Edouard Vuillard, Landscape: Window Overlooking the Woods, 1899, oil on canvas vuillard_landscape Edouard Vuillard, Annette Roussel with a Broken Chair, c. 1900, oil on cardboard vuillard_bedroom I've always responded to the very large landscape painting by Vuillard, but I finally snapped a shot of it. If I were to ever create textiles, I think this would be one of my initial sources of inpiration for pattern, texture, and color. Vuillard's small room painting reminds me of the pattern, texture, and color in Malcolm Liepke's work.

Antonio Mancini, Resting, c. 1887, oil on canvas mancini_bed LOVE LOVE LOVE the marks that make up this beautiful Mancini painting!

John Singer Sargent, Mrs. Charles Gifford Dyer (Mary Anthony), 1880, oil on canvas sargent_brody Couldn't resist including this painting by Sargent. I suppose Adrien Brody dressed as a woman and posed for Sargent back in 1880.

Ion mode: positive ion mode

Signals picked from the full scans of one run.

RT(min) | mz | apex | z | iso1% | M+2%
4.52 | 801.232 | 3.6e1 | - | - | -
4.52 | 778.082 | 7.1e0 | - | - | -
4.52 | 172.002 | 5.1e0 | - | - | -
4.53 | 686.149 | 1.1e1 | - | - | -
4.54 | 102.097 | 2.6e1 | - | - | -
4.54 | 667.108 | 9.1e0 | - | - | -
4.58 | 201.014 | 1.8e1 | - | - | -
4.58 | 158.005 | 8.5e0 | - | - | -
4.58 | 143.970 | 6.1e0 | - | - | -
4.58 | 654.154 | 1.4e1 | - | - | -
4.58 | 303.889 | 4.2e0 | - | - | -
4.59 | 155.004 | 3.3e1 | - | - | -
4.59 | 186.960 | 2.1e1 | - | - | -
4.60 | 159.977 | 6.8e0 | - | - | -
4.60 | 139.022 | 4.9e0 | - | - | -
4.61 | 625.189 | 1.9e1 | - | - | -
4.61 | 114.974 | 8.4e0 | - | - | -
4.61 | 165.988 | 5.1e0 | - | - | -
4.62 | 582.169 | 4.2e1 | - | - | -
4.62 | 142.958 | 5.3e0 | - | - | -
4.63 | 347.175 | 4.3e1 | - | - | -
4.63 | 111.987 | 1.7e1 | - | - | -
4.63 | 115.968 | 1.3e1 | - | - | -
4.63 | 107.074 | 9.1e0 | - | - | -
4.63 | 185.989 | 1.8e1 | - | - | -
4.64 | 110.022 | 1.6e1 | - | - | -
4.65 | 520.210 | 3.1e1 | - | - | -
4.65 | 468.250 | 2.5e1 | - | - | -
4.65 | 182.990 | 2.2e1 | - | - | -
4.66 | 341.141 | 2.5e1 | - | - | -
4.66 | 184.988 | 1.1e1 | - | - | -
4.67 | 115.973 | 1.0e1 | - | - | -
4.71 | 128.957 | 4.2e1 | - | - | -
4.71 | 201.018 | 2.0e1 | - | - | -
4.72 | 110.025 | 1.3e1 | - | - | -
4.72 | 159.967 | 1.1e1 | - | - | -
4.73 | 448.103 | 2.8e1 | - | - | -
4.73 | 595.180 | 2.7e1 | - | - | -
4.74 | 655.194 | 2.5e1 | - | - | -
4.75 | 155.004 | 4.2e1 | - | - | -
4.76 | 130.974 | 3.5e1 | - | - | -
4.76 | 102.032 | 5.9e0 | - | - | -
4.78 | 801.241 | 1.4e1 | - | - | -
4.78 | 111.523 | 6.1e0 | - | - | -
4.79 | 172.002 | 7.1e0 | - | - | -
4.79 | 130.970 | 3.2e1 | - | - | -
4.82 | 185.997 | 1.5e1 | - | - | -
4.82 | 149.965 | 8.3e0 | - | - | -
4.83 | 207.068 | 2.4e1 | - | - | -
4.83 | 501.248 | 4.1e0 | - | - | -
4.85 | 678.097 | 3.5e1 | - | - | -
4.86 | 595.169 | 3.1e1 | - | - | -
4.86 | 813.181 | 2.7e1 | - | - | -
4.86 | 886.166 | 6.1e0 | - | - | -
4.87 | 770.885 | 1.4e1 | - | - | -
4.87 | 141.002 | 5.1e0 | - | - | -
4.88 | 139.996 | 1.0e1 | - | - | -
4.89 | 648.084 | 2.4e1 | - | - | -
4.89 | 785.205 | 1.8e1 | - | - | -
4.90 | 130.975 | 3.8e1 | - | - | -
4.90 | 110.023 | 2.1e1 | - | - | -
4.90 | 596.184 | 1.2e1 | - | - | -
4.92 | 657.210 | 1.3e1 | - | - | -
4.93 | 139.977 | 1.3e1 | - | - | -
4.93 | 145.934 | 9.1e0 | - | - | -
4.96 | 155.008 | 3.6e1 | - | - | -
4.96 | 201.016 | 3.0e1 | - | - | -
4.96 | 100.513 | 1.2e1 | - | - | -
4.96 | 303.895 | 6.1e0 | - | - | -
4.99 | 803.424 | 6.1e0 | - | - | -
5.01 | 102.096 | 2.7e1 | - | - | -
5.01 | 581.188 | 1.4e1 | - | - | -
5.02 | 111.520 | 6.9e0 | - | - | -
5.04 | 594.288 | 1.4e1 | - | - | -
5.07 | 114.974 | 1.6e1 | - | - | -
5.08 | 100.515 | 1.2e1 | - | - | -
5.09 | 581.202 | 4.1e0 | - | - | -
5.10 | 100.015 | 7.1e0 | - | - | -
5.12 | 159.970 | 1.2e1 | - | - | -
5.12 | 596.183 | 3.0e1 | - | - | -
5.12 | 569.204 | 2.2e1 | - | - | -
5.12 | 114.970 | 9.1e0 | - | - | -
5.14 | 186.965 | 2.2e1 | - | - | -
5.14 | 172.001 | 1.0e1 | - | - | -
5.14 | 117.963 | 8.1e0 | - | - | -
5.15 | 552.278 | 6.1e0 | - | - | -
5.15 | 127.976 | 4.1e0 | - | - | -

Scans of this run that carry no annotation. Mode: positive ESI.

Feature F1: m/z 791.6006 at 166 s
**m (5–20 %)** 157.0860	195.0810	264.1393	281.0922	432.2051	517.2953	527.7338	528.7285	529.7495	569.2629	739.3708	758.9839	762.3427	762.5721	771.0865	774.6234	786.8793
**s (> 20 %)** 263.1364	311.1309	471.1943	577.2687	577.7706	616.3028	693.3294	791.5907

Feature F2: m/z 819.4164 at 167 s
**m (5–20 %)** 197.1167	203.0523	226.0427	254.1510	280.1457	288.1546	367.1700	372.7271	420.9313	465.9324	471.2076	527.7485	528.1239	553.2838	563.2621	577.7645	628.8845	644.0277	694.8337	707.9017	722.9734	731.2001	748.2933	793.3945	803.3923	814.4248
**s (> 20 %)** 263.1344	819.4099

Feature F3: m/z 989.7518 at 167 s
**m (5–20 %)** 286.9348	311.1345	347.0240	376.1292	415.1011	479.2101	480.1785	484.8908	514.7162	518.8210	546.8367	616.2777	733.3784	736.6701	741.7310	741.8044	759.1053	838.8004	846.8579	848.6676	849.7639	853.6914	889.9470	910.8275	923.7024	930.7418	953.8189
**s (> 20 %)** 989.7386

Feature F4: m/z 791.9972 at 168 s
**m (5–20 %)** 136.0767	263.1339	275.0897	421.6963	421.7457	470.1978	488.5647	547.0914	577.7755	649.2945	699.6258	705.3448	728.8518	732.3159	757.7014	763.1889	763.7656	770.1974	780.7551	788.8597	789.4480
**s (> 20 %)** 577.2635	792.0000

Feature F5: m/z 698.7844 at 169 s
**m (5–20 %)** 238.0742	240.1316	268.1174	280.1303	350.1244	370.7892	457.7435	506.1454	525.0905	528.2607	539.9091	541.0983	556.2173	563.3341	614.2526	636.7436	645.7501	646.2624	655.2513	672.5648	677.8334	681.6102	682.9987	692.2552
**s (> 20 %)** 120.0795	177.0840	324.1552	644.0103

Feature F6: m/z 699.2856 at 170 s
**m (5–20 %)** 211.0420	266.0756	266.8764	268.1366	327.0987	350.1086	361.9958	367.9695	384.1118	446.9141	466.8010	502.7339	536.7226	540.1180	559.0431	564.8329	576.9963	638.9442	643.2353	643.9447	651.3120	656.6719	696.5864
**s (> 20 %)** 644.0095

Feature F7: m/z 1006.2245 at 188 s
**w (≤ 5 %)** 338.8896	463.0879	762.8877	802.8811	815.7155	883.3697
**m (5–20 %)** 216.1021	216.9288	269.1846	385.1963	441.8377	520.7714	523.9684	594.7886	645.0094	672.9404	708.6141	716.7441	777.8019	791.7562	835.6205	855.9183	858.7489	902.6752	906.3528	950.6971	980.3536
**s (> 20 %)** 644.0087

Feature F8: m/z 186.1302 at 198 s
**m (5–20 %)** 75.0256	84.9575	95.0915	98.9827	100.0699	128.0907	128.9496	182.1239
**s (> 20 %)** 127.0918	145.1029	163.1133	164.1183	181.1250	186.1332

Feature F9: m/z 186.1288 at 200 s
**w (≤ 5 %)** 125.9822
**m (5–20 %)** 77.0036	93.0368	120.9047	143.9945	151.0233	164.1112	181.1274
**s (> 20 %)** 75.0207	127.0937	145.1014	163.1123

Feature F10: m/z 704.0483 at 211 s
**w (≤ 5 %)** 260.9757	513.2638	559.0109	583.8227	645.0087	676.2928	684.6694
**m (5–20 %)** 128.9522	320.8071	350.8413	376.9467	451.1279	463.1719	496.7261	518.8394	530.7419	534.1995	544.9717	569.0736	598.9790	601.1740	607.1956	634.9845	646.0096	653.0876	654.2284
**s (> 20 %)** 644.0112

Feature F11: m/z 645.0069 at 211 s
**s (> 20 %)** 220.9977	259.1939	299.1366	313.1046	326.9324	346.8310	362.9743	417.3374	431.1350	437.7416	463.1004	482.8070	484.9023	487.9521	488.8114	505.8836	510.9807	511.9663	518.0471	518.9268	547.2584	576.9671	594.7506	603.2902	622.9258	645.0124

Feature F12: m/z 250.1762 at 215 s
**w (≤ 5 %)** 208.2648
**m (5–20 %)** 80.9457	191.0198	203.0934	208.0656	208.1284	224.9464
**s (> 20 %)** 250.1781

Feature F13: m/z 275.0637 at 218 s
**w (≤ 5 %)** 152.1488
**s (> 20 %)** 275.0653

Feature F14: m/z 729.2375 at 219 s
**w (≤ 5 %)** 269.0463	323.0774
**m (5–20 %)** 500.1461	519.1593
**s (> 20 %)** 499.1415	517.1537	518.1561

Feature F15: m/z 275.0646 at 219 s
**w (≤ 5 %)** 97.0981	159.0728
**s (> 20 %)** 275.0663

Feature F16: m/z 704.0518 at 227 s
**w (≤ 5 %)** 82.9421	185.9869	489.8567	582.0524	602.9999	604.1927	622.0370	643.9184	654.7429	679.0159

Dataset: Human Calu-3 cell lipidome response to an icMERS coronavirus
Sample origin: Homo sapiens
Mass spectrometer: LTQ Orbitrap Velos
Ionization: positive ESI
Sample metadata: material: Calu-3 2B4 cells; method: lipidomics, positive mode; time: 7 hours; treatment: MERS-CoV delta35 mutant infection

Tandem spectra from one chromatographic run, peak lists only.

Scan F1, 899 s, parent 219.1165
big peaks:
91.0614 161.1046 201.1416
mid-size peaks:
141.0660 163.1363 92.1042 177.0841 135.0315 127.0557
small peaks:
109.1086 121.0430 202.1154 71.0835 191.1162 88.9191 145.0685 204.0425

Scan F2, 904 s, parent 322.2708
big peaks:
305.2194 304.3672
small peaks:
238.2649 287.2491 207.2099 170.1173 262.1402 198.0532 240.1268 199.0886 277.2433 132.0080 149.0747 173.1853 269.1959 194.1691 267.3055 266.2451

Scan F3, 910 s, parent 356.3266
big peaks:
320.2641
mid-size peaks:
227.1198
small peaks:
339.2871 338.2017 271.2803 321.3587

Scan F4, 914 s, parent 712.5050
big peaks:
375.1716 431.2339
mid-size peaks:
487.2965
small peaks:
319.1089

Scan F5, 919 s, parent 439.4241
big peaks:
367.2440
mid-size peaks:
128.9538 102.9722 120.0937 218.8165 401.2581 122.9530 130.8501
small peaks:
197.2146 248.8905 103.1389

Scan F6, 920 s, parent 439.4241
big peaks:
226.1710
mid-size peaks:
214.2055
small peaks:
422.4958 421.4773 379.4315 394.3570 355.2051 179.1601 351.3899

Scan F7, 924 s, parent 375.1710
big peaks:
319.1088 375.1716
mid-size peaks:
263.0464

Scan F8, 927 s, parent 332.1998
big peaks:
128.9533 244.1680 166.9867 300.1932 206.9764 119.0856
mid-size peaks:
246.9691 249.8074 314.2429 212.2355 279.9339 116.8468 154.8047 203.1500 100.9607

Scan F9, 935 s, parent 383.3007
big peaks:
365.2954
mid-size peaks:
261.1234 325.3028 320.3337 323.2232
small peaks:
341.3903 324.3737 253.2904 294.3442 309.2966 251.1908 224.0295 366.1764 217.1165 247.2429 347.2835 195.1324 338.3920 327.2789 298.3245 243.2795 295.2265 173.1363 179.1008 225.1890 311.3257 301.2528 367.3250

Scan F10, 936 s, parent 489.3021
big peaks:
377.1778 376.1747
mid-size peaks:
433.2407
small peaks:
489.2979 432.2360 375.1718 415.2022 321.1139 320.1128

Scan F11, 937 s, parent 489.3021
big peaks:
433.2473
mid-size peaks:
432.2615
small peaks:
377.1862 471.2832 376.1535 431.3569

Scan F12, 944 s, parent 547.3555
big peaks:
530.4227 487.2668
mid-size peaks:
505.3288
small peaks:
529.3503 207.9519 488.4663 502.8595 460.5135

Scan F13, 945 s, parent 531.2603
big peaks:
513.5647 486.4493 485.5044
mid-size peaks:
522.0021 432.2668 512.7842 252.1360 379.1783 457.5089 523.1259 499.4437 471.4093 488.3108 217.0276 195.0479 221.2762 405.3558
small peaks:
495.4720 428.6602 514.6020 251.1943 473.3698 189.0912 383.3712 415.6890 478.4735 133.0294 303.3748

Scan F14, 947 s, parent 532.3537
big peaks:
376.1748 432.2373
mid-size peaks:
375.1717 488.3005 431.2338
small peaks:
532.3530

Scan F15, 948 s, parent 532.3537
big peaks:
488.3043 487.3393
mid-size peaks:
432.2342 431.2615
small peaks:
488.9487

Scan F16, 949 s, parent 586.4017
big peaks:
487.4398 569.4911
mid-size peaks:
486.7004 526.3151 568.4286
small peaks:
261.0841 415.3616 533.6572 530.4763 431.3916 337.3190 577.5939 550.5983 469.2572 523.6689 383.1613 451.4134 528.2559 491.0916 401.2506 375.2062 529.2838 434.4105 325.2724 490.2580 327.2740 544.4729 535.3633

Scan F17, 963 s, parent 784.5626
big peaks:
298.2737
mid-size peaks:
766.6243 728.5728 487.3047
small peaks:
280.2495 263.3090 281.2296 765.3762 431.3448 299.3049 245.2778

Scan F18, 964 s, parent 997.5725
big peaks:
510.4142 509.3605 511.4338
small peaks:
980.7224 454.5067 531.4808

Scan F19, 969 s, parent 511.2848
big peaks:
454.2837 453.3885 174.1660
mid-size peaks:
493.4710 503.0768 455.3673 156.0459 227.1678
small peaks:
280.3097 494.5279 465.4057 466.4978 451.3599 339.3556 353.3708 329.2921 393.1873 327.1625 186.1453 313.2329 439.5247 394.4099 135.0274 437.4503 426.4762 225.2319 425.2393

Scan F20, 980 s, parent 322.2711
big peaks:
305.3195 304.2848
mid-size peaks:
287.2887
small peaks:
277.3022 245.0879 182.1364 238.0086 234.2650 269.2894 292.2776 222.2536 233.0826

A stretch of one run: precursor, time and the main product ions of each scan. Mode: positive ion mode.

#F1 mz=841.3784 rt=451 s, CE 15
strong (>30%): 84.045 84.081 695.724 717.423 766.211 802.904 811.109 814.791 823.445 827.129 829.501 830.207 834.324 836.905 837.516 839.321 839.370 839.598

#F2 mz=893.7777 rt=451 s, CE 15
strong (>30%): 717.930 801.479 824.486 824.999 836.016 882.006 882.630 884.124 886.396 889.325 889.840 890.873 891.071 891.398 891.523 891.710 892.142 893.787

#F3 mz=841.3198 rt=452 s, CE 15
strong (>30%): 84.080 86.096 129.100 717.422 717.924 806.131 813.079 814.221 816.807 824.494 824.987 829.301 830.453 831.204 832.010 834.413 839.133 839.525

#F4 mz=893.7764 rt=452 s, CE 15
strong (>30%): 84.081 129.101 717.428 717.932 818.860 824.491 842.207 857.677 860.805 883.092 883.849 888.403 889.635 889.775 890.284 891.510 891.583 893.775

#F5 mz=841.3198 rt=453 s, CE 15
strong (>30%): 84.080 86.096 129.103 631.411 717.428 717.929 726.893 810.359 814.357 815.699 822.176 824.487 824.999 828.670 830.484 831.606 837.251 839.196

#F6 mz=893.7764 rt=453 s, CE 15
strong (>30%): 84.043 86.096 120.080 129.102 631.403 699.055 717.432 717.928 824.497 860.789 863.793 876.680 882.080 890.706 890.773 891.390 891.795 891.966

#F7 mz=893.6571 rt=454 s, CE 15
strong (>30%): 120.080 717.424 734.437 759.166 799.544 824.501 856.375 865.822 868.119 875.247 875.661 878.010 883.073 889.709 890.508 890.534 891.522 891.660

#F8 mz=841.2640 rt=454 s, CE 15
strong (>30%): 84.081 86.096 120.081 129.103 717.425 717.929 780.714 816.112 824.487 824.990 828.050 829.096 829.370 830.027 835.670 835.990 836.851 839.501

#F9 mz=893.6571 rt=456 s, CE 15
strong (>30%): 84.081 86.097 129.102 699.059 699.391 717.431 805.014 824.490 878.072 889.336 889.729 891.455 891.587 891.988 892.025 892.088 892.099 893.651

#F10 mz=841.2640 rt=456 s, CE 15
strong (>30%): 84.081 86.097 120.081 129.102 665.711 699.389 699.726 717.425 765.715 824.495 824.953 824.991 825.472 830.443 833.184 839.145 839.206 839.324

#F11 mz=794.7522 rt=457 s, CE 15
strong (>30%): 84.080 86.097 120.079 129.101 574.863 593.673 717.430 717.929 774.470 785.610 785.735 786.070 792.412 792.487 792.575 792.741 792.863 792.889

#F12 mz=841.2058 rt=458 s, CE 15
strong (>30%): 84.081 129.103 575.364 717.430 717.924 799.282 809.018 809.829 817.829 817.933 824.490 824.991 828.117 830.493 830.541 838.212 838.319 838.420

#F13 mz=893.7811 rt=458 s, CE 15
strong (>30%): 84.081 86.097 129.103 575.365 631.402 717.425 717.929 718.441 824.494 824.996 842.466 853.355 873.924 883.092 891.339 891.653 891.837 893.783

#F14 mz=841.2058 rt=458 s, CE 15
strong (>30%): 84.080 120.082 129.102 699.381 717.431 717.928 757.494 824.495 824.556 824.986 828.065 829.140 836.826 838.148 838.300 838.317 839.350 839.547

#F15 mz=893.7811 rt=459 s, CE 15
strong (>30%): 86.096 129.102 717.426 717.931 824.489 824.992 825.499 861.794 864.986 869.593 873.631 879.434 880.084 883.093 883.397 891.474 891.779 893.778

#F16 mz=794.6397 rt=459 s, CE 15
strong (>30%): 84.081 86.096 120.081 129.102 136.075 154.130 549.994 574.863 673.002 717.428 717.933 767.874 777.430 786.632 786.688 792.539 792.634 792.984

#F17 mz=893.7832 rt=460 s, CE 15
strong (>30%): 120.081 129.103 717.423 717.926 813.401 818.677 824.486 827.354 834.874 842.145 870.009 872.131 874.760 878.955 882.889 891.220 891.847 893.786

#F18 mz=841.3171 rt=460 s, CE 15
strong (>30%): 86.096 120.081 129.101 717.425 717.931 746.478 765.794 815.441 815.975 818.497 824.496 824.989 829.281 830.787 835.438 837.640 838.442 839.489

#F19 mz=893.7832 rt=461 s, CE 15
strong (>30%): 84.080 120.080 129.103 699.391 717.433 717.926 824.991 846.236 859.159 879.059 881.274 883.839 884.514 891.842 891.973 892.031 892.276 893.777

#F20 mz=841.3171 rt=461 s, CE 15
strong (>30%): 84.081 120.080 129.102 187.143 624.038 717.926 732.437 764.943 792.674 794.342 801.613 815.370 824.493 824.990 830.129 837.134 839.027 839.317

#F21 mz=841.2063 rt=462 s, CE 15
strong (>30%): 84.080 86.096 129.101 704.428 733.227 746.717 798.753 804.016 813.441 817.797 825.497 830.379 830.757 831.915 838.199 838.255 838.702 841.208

Andrew Wyeth ::: 07.12.1917 - 01.16.2009

andrew_wyeth_helga andrewwyethgeraniums

I have been living in a bit of a bubble for the past month and just heard the sad news of Andrew Wyeth's passing.  He has been very influential to me as a painter.  Specifically, I am fascinated by his figurative works depicting Helga that capture such candid, raw, truthful moments.  His use of light and shadow are unprecedented, and his ability to convey a strong sense of mood and mystery within a desolate room, window, or landscape is inspiring.  His drawings and watercolors are just as precious - if not more - than his painstaking tempura paintings.  He truly had a unique ability to translate mundane life into beautiful drawings and paintings for the world to enjoy.

Long live a great American master!